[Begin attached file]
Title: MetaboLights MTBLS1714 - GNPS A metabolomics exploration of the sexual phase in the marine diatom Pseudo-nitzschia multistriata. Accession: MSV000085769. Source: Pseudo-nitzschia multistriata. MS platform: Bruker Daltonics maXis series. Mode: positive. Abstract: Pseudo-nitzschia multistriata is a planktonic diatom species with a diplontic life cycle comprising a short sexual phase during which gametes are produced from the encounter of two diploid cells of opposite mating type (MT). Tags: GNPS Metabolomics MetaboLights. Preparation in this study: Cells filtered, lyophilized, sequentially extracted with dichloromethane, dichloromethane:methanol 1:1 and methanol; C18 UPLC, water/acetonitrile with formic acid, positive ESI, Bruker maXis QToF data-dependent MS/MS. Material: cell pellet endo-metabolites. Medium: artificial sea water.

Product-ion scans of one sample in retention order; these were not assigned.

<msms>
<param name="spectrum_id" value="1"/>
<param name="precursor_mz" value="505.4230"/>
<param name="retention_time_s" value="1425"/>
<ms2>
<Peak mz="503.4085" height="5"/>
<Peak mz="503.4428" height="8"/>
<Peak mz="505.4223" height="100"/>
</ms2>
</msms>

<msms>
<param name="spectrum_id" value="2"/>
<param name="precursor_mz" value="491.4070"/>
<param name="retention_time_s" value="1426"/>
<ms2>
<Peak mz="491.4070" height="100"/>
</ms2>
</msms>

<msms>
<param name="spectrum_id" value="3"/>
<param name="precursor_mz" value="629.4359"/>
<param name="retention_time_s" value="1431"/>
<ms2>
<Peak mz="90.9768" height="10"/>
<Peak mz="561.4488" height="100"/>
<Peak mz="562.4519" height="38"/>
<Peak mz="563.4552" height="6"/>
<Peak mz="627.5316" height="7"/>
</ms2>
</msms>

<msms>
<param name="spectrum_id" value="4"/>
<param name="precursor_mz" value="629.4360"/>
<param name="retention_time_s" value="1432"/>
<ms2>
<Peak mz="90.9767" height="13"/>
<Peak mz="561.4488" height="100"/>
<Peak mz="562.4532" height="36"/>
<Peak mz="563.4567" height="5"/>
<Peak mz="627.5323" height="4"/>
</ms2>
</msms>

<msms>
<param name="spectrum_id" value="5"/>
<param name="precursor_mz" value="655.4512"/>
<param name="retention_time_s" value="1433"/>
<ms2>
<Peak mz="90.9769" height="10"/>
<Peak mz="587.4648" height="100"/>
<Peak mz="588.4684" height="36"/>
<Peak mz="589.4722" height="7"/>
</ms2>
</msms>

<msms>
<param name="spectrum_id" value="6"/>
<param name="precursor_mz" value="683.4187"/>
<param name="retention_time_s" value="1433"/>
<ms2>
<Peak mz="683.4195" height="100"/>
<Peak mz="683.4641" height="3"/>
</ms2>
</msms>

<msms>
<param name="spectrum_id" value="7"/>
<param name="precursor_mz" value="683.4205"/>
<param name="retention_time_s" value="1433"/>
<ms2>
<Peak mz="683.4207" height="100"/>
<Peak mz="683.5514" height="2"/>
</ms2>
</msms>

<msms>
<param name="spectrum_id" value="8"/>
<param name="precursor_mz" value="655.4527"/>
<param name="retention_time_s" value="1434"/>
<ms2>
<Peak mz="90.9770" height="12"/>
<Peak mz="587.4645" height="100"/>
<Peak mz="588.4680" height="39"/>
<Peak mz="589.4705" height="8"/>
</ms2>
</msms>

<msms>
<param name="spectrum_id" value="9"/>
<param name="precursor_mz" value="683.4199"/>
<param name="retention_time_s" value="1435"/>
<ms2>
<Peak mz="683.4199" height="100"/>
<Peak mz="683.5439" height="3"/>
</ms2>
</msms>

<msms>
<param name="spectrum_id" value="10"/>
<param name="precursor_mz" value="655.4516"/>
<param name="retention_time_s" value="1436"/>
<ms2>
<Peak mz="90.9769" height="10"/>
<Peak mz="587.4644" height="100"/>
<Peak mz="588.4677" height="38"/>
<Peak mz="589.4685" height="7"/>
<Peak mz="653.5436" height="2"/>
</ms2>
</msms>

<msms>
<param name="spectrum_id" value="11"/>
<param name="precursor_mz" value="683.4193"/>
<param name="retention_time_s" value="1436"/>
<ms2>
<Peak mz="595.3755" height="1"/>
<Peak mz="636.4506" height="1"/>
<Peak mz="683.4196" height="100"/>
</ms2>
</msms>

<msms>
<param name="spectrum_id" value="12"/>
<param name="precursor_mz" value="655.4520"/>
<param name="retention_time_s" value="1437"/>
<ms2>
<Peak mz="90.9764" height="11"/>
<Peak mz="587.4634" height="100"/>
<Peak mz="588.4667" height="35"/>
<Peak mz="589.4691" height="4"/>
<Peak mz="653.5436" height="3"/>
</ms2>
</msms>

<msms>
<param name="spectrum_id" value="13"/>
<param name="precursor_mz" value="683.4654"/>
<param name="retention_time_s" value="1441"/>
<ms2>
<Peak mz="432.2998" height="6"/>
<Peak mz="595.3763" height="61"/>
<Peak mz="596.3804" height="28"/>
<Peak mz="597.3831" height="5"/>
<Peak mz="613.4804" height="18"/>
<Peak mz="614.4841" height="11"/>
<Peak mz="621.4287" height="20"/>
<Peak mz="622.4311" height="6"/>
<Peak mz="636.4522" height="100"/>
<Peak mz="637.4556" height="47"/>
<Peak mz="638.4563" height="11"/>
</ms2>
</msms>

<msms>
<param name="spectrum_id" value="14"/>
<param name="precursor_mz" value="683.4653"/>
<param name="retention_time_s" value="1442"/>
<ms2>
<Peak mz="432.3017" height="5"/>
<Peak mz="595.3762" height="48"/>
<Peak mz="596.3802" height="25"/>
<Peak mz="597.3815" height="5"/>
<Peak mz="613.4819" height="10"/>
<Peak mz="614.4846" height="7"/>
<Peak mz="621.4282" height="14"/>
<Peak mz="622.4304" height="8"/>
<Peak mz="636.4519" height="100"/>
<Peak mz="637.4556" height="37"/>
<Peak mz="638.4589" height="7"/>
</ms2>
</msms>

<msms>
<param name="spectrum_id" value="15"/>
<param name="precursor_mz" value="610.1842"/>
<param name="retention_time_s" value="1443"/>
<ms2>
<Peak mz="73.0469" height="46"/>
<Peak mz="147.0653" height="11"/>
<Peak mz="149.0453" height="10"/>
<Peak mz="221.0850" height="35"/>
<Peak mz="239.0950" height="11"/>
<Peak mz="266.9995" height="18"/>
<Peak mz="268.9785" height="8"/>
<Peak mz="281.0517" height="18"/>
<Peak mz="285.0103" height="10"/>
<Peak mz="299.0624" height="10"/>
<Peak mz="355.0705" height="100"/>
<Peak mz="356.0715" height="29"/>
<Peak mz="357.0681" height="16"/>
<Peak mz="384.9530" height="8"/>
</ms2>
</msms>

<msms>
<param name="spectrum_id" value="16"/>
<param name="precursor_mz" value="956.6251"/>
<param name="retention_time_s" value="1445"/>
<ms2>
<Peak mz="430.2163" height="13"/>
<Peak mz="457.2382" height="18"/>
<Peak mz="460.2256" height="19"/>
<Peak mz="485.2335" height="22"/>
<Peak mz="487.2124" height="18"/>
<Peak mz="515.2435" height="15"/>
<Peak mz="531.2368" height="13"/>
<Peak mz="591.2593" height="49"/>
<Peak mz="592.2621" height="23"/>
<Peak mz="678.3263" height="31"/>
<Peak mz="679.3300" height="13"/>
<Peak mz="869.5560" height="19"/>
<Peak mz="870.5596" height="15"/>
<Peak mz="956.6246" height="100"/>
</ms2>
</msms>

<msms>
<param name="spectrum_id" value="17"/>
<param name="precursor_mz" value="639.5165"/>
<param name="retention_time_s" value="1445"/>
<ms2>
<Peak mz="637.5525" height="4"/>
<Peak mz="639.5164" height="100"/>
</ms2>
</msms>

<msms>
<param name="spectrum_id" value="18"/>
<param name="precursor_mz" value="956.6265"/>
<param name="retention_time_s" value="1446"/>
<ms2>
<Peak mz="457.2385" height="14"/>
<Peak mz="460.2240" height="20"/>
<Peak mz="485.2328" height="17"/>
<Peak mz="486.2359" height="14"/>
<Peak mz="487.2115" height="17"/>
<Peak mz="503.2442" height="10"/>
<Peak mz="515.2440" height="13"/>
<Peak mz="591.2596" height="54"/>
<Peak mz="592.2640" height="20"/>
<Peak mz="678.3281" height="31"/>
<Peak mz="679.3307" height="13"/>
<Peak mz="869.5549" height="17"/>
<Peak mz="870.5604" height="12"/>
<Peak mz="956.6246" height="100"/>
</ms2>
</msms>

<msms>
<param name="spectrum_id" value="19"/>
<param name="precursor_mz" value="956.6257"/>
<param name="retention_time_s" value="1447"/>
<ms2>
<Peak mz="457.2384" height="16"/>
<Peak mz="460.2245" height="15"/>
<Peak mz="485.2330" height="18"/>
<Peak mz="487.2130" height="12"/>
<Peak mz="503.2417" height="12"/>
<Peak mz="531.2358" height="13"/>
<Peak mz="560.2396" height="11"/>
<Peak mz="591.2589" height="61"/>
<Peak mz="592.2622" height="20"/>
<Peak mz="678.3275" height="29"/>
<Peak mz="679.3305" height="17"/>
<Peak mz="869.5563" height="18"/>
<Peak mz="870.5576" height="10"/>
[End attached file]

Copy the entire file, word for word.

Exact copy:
Title: MetaboLights MTBLS1714 - GNPS A metabolomics exploration of the sexual phase in the marine diatom Pseudo-nitzschia multistriata. Accession: MSV000085769. Source: Pseudo-nitzschia multistriata. MS platform: Bruker Daltonics maXis series. Mode: positive. Abstract: Pseudo-nitzschia multistriata is a planktonic diatom species with a diplontic life cycle comprising a short sexual phase during which gametes are produced from the encounter of two diploid cells of opposite mating type (MT). Tags: GNPS Metabolomics MetaboLights. Preparation in this study: Cells filtered, lyophilized, sequentially extracted with dichloromethane, dichloromethane:methanol 1:1 and methanol; C18 UPLC, water/acetonitrile with formic acid, positive ESI, Bruker maXis QToF data-dependent MS/MS. Material: cell pellet endo-metabolites. Medium: artificial sea water.

Product-ion scans of one sample in retention order; these were not assigned.

<msms>
<param name="spectrum_id" value="1"/>
<param name="precursor_mz" value="505.4230"/>
<param name="retention_time_s" value="1425"/>
<ms2>
<Peak mz="503.4085" height="5"/>
<Peak mz="503.4428" height="8"/>
<Peak mz="505.4223" height="100"/>
</ms2>
</msms>

<msms>
<param name="spectrum_id" value="2"/>
<param name="precursor_mz" value="491.4070"/>
<param name="retention_time_s" value="1426"/>
<ms2>
<Peak mz="491.4070" height="100"/>
</ms2>
</msms>

<msms>
<param name="spectrum_id" value="3"/>
<param name="precursor_mz" value="629.4359"/>
<param name="retention_time_s" value="1431"/>
<ms2>
<Peak mz="90.9768" height="10"/>
<Peak mz="561.4488" height="100"/>
<Peak mz="562.4519" height="38"/>
<Peak mz="563.4552" height="6"/>
<Peak mz="627.5316" height="7"/>
</ms2>
</msms>

<msms>
<param name="spectrum_id" value="4"/>
<param name="precursor_mz" value="629.4360"/>
<param name="retention_time_s" value="1432"/>
<ms2>
<Peak mz="90.9767" height="13"/>
<Peak mz="561.4488" height="100"/>
<Peak mz="562.4532" height="36"/>
<Peak mz="563.4567" height="5"/>
<Peak mz="627.5323" height="4"/>
</ms2>
</msms>

<msms>
<param name="spectrum_id" value="5"/>
<param name="precursor_mz" value="655.4512"/>
<param name="retention_time_s" value="1433"/>
<ms2>
<Peak mz="90.9769" height="10"/>
<Peak mz="587.4648" height="100"/>
<Peak mz="588.4684" height="36"/>
<Peak mz="589.4722" height="7"/>
</ms2>
</msms>

<msms>
<param name="spectrum_id" value="6"/>
<param name="precursor_mz" value="683.4187"/>
<param name="retention_time_s" value="1433"/>
<ms2>
<Peak mz="683.4195" height="100"/>
<Peak mz="683.4641" height="3"/>
</ms2>
</msms>

<msms>
<param name="spectrum_id" value="7"/>
<param name="precursor_mz" value="683.4205"/>
<param name="retention_time_s" value="1433"/>
<ms2>
<Peak mz="683.4207" height="100"/>
<Peak mz="683.5514" height="2"/>
</ms2>
</msms>

<msms>
<param name="spectrum_id" value="8"/>
<param name="precursor_mz" value="655.4527"/>
<param name="retention_time_s" value="1434"/>
<ms2>
<Peak mz="90.9770" height="12"/>
<Peak mz="587.4645" height="100"/>
<Peak mz="588.4680" height="39"/>
<Peak mz="589.4705" height="8"/>
</ms2>
</msms>

<msms>
<param name="spectrum_id" value="9"/>
<param name="precursor_mz" value="683.4199"/>
<param name="retention_time_s" value="1435"/>
<ms2>
<Peak mz="683.4199" height="100"/>
<Peak mz="683.5439" height="3"/>
</ms2>
</msms>

<msms>
<param name="spectrum_id" value="10"/>
<param name="precursor_mz" value="655.4516"/>
<param name="retention_time_s" value="1436"/>
<ms2>
<Peak mz="90.9769" height="10"/>
<Peak mz="587.4644" height="100"/>
<Peak mz="588.4677" height="38"/>
<Peak mz="589.4685" height="7"/>
<Peak mz="653.5436" height="2"/>
</ms2>
</msms>

<msms>
<param name="spectrum_id" value="11"/>
<param name="precursor_mz" value="683.4193"/>
<param name="retention_time_s" value="1436"/>
<ms2>
<Peak mz="595.3755" height="1"/>
<Peak mz="636.4506" height="1"/>
<Peak mz="683.4196" height="100"/>
</ms2>
</msms>

<msms>
<param name="spectrum_id" value="12"/>
<param name="precursor_mz" value="655.4520"/>
<param name="retention_time_s" value="1437"/>
<ms2>
<Peak mz="90.9764" height="11"/>
<Peak mz="587.4634" height="100"/>
<Peak mz="588.4667" height="35"/>
<Peak mz="589.4691" height="4"/>
<Peak mz="653.5436" height="3"/>
</ms2>
</msms>

<msms>
<param name="spectrum_id" value="13"/>
<param name="precursor_mz" value="683.4654"/>
<param name="retention_time_s" value="1441"/>
<ms2>
<Peak mz="432.2998" height="6"/>
<Peak mz="595.3763" height="61"/>
<Peak mz="596.3804" height="28"/>
<Peak mz="597.3831" height="5"/>
<Peak mz="613.4804" height="18"/>
<Peak mz="614.4841" height="11"/>
<Peak mz="621.4287" height="20"/>
<Peak mz="622.4311" height="6"/>
<Peak mz="636.4522" height="100"/>
<Peak mz="637.4556" height="47"/>
<Peak mz="638.4563" height="11"/>
</ms2>
</msms>

<msms>
<param name="spectrum_id" value="14"/>
<param name="precursor_mz" value="683.4653"/>
<param name="retention_time_s" value="1442"/>
<ms2>
<Peak mz="432.3017" height="5"/>
<Peak mz="595.3762" height="48"/>
<Peak mz="596.3802" height="25"/>
<Peak mz="597.3815" height="5"/>
<Peak mz="613.4819" height="10"/>
<Peak mz="614.4846" height="7"/>
<Peak mz="621.4282" height="14"/>
<Peak mz="622.4304" height="8"/>
<Peak mz="636.4519" height="100"/>
<Peak mz="637.4556" height="37"/>
<Peak mz="638.4589" height="7"/>
</ms2>
</msms>

<msms>
<param name="spectrum_id" value="15"/>
<param name="precursor_mz" value="610.1842"/>
<param name="retention_time_s" value="1443"/>
<ms2>
<Peak mz="73.0469" height="46"/>
<Peak mz="147.0653" height="11"/>
<Peak mz="149.0453" height="10"/>
<Peak mz="221.0850" height="35"/>
<Peak mz="239.0950" height="11"/>
<Peak mz="266.9995" height="18"/>
<Peak mz="268.9785" height="8"/>
<Peak mz="281.0517" height="18"/>
<Peak mz="285.0103" height="10"/>
<Peak mz="299.0624" height="10"/>
<Peak mz="355.0705" height="100"/>
<Peak mz="356.0715" height="29"/>
<Peak mz="357.0681" height="16"/>
<Peak mz="384.9530" height="8"/>
</ms2>
</msms>

<msms>
<param name="spectrum_id" value="16"/>
<param name="precursor_mz" value="956.6251"/>
<param name="retention_time_s" value="1445"/>
<ms2>
<Peak mz="430.2163" height="13"/>
<Peak mz="457.2382" height="18"/>
<Peak mz="460.2256" height="19"/>
<Peak mz="485.2335" height="22"/>
<Peak mz="487.2124" height="18"/>
<Peak mz="515.2435" height="15"/>
<Peak mz="531.2368" height="13"/>
<Peak mz="591.2593" height="49"/>
<Peak mz="592.2621" height="23"/>
<Peak mz="678.3263" height="31"/>
<Peak mz="679.3300" height="13"/>
<Peak mz="869.5560" height="19"/>
<Peak mz="870.5596" height="15"/>
<Peak mz="956.6246" height="100"/>
</ms2>
</msms>

<msms>
<param name="spectrum_id" value="17"/>
<param name="precursor_mz" value="639.5165"/>
<param name="retention_time_s" value="1445"/>
<ms2>
<Peak mz="637.5525" height="4"/>
<Peak mz="639.5164" height="100"/>
</ms2>
</msms>

<msms>
<param name="spectrum_id" value="18"/>
<param name="precursor_mz" value="956.6265"/>
<param name="retention_time_s" value="1446"/>
<ms2>
<Peak mz="457.2385" height="14"/>
<Peak mz="460.2240" height="20"/>
<Peak mz="485.2328" height="17"/>
<Peak mz="486.2359" height="14"/>
<Peak mz="487.2115" height="17"/>
<Peak mz="503.2442" height="10"/>
<Peak mz="515.2440" height="13"/>
<Peak mz="591.2596" height="54"/>
<Peak mz="592.2640" height="20"/>
<Peak mz="678.3281" height="31"/>
<Peak mz="679.3307" height="13"/>
<Peak mz="869.5549" height="17"/>
<Peak mz="870.5604" height="12"/>
<Peak mz="956.6246" height="100"/>
</ms2>
</msms>

<msms>
<param name="spectrum_id" value="19"/>
<param name="precursor_mz" value="956.6257"/>
<param name="retention_time_s" value="1447"/>
<ms2>
<Peak mz="457.2384" height="16"/>
<Peak mz="460.2245" height="15"/>
<Peak mz="485.2330" height="18"/>
<Peak mz="487.2130" height="12"/>
<Peak mz="503.2417" height="12"/>
<Peak mz="531.2358" height="13"/>
<Peak mz="560.2396" height="11"/>
<Peak mz="591.2589" height="61"/>
<Peak mz="592.2622" height="20"/>
<Peak mz="678.3275" height="29"/>
<Peak mz="679.3305" height="17"/>
<Peak mz="869.5563" height="18"/>
<Peak mz="870.5576" height="10"/>